If you could perform the 10-second one-leg stand the probability of you being alive seven years later was over 90%. If you couldn’t do the one-leg stand, that number dropped to just over 65%—a huge difference.
It’s not that there is anything special about being able to stand on one leg, but it is a useful measure of many different elements of fitness in a straightforward test. Attempting to live longer by solely training your ‘one-foot standing’ ability will not be the best use of your time. A more comprehensive approach is needed.
How about another simple but very telling test? Grip strength.
For every 5kg drop in grip strength, all-cause mortality increases by 15-20%. However, the difference between the lowest and highest grip strength categories is about 10kg, so the mortality difference could be up to twice as much.
V02 Max is the maximum amount of oxygen your body can utilise during exercise. It is a standard measure of aerobic fitness. Specific aerobic training methods can increase this number significantly. When people say they are fitter, it is often a function of their body’s ability to extract more oxygen during exercise, which is what V02 Max represents.
Compared to those in the highest 2.5% V02 Max category, those in the lowest 25% category are five times more likely to have died over 10 years.
There is practically NOTHING in medicine that results in this magnitude of a survival advantage. This is an enormous difference.
Even comparing those in the bottom 25% to those in the top 25% of V02 Max, there was a 3 fold difference in survival.
Most individuals can get into the top 2.5% V02 Max category with appropriate training. The persons included in the study referenced were normal individuals, not elite athletes. The top 2.5% represented a V02 Max of at least >50 ml/Kg/min. For context, a professional cyclist can have a V02 max of over 80 ml/Kg/min.
Most people reading this will likely feel they are not in the top 2.5% but probably somewhere above average. So let’s define what was considered the bottom 25%. Not average, but ‘low’ fitness.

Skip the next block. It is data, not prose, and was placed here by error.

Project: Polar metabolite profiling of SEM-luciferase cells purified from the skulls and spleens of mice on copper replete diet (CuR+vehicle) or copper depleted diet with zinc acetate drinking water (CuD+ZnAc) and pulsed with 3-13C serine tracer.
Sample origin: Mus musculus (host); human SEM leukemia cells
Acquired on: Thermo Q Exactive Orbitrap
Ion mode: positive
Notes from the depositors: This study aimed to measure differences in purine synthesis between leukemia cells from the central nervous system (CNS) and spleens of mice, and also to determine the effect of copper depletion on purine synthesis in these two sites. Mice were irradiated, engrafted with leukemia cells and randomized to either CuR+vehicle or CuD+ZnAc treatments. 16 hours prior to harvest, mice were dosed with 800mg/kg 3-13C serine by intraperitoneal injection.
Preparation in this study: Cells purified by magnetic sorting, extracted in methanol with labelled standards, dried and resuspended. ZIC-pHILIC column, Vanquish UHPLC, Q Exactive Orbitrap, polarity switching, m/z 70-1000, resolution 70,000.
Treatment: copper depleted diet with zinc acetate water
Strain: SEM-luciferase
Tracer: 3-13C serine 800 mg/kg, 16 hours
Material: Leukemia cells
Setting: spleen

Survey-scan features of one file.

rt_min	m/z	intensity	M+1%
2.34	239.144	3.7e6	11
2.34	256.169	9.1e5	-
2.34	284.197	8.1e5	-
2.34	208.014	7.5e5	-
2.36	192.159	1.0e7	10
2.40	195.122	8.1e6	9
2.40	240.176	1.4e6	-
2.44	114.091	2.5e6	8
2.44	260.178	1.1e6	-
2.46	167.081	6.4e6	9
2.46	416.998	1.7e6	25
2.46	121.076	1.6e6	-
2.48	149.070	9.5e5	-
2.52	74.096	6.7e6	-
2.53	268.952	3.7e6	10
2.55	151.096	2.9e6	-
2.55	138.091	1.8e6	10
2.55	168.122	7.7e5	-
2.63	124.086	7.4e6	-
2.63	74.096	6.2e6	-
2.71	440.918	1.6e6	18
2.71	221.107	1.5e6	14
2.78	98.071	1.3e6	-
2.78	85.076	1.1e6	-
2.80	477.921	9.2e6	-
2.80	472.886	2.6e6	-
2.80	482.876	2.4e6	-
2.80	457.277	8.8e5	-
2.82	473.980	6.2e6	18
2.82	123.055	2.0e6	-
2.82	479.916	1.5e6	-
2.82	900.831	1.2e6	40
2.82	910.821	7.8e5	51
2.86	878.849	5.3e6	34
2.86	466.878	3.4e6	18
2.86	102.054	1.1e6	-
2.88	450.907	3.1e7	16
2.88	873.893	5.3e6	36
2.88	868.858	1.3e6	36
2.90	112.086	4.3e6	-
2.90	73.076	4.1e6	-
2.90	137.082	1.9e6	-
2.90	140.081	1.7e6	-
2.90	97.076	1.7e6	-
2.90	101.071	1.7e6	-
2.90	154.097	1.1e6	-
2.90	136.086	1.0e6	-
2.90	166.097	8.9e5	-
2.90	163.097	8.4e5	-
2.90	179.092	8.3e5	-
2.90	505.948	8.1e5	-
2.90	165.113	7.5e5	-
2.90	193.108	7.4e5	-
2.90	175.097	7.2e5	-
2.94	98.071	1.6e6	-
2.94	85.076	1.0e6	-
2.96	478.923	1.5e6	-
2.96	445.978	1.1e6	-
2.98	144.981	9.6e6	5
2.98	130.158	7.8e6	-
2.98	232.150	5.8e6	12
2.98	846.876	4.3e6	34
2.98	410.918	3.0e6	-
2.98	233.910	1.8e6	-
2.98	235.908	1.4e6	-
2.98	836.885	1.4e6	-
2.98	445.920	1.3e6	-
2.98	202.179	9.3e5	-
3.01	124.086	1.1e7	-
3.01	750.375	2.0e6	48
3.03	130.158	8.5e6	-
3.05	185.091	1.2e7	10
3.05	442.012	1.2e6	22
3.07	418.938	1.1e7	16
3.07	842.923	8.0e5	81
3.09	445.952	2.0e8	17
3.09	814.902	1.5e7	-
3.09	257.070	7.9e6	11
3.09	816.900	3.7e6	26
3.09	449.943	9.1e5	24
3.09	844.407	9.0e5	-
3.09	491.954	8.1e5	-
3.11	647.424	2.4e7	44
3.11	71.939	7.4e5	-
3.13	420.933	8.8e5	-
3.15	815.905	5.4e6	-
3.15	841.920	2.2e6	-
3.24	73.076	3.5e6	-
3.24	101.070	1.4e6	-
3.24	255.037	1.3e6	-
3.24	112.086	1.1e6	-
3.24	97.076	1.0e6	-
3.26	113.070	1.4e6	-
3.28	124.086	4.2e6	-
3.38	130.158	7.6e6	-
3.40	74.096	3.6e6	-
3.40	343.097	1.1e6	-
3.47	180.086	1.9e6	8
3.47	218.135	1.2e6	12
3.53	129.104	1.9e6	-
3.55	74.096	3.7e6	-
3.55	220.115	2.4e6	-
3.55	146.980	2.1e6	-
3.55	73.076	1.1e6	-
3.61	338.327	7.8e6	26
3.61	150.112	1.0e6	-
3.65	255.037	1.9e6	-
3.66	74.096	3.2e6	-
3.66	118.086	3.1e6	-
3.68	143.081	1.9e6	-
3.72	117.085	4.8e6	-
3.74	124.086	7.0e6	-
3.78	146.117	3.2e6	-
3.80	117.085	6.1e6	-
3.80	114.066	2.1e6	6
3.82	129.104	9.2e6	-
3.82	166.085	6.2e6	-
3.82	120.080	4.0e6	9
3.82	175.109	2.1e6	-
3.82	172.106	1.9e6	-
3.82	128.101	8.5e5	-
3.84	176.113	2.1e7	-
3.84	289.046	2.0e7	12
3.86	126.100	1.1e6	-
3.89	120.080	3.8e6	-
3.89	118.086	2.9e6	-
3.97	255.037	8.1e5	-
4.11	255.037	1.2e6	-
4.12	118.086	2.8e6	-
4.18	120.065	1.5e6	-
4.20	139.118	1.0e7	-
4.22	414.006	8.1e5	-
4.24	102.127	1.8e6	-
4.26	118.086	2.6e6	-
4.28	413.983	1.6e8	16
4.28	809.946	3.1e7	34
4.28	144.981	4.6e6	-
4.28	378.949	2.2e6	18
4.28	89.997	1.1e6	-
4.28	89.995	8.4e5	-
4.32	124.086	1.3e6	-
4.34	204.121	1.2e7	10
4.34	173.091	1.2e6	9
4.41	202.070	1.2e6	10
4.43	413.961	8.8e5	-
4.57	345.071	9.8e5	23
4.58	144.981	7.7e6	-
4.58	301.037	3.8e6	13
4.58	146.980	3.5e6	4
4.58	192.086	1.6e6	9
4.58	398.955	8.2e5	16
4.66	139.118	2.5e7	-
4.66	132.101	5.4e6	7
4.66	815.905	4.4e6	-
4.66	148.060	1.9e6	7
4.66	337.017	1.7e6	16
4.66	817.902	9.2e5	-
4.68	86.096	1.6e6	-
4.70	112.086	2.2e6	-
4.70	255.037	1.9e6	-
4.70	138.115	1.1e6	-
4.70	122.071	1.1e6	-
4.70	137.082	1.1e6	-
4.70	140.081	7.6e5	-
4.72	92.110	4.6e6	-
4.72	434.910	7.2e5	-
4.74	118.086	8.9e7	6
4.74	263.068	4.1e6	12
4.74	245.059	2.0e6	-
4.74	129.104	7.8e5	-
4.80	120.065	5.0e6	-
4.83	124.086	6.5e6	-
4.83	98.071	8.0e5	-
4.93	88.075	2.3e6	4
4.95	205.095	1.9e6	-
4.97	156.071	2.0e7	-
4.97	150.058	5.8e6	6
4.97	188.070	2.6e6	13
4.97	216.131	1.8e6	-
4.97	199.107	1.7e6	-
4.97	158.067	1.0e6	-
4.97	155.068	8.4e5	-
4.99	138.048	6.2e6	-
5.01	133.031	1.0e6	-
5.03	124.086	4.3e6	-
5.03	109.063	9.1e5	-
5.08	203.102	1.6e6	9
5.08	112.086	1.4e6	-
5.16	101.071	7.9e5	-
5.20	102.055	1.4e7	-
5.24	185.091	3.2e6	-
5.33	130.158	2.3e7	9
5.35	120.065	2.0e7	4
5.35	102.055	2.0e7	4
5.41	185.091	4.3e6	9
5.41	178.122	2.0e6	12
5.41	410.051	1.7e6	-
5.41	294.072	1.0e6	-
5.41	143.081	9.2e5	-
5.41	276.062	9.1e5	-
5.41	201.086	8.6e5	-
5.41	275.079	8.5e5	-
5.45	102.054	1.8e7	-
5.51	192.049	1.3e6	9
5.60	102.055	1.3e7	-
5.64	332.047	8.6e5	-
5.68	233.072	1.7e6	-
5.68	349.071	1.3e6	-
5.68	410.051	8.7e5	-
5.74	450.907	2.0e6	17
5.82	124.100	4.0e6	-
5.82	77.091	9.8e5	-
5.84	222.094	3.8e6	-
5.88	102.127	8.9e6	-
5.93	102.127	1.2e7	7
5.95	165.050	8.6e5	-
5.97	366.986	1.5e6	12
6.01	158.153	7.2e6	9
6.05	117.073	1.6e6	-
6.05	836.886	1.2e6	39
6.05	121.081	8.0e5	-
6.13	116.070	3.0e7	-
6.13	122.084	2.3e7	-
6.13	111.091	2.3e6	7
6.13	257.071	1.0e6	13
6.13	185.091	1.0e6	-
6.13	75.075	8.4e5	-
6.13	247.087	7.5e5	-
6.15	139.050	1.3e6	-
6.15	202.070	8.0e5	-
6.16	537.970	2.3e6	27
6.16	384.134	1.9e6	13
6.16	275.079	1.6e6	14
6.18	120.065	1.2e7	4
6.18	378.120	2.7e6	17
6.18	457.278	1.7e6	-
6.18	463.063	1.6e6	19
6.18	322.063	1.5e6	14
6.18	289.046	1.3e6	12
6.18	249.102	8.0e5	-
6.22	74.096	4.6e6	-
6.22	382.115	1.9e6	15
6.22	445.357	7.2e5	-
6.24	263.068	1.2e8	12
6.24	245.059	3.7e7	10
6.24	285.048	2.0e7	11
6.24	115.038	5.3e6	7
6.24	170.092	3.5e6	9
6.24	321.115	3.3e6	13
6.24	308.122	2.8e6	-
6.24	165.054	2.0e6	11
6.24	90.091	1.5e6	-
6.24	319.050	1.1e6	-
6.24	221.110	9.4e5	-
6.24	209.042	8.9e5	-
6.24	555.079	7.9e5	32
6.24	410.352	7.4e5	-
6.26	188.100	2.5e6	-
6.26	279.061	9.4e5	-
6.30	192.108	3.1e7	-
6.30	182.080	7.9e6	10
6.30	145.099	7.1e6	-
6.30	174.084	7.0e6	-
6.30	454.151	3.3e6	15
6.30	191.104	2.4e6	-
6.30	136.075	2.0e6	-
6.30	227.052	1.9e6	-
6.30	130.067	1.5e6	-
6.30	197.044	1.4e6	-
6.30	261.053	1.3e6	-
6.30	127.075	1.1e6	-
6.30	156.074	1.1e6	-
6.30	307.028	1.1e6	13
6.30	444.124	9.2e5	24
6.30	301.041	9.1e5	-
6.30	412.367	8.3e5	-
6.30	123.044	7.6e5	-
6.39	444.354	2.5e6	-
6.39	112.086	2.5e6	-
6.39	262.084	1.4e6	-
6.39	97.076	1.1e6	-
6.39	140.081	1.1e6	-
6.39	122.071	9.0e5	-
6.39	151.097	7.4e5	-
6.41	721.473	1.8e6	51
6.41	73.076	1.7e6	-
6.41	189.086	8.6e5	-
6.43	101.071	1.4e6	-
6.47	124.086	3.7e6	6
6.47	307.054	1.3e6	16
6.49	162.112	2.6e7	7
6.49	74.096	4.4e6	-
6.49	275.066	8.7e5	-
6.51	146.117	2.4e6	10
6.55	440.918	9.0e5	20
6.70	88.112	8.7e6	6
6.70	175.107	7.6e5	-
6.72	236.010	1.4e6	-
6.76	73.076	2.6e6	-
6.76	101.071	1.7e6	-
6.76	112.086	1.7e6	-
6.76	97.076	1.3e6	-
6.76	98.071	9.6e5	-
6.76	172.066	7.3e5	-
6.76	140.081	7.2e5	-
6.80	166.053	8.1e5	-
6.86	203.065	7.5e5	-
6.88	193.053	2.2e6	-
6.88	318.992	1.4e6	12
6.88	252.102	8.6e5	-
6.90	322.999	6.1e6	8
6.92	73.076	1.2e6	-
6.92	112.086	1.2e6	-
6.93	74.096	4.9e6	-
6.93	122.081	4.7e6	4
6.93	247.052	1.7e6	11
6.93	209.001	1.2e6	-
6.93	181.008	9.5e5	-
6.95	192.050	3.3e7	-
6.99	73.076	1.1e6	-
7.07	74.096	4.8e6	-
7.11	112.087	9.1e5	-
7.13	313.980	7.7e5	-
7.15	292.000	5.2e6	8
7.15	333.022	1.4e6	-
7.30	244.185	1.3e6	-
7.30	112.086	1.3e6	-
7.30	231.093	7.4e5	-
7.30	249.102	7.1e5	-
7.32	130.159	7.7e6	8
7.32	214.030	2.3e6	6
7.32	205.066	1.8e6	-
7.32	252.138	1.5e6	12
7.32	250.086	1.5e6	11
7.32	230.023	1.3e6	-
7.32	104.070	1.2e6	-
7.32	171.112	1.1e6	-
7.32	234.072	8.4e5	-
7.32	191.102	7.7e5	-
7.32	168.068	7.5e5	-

For a female in their mid-50s, low roughly equated to not being able to play a game of racquetball. For a male in their mid-50s, low equated to not being able to play a game of basketball.
Still think you are in the ‘average’ group?
Above average for the same age categories equated to comfortably running at 10Km/hr for females and playing a game of competitive soccer for males.
Very quickly, people realise that their idea of ‘average’ often does not match the real ‘average’.
And let’s not forget; if we aim to be above-average 90-year-olds, we can’t get there if we are only average 50-year-olds.
The plane you are flying just lost its engines, and for most people, they will crash well short of the runway.
It’s time to start gaining some ‘fitness’ altitude.
How you improve your fitness will be a function of defining your goals and working with a coach to help you hit them. Most will start this journey without a coach, but a coach is the secret ingredient most people need.
Some will say they cannot afford a coach. And for some, that will be true. But in terms of return on investment, it is hard to beat. You don’t need to work with them every day but getting specific guidance from an expert is vital.
When it comes to exercise, you need to treat it like your life depends on it.
Because it does.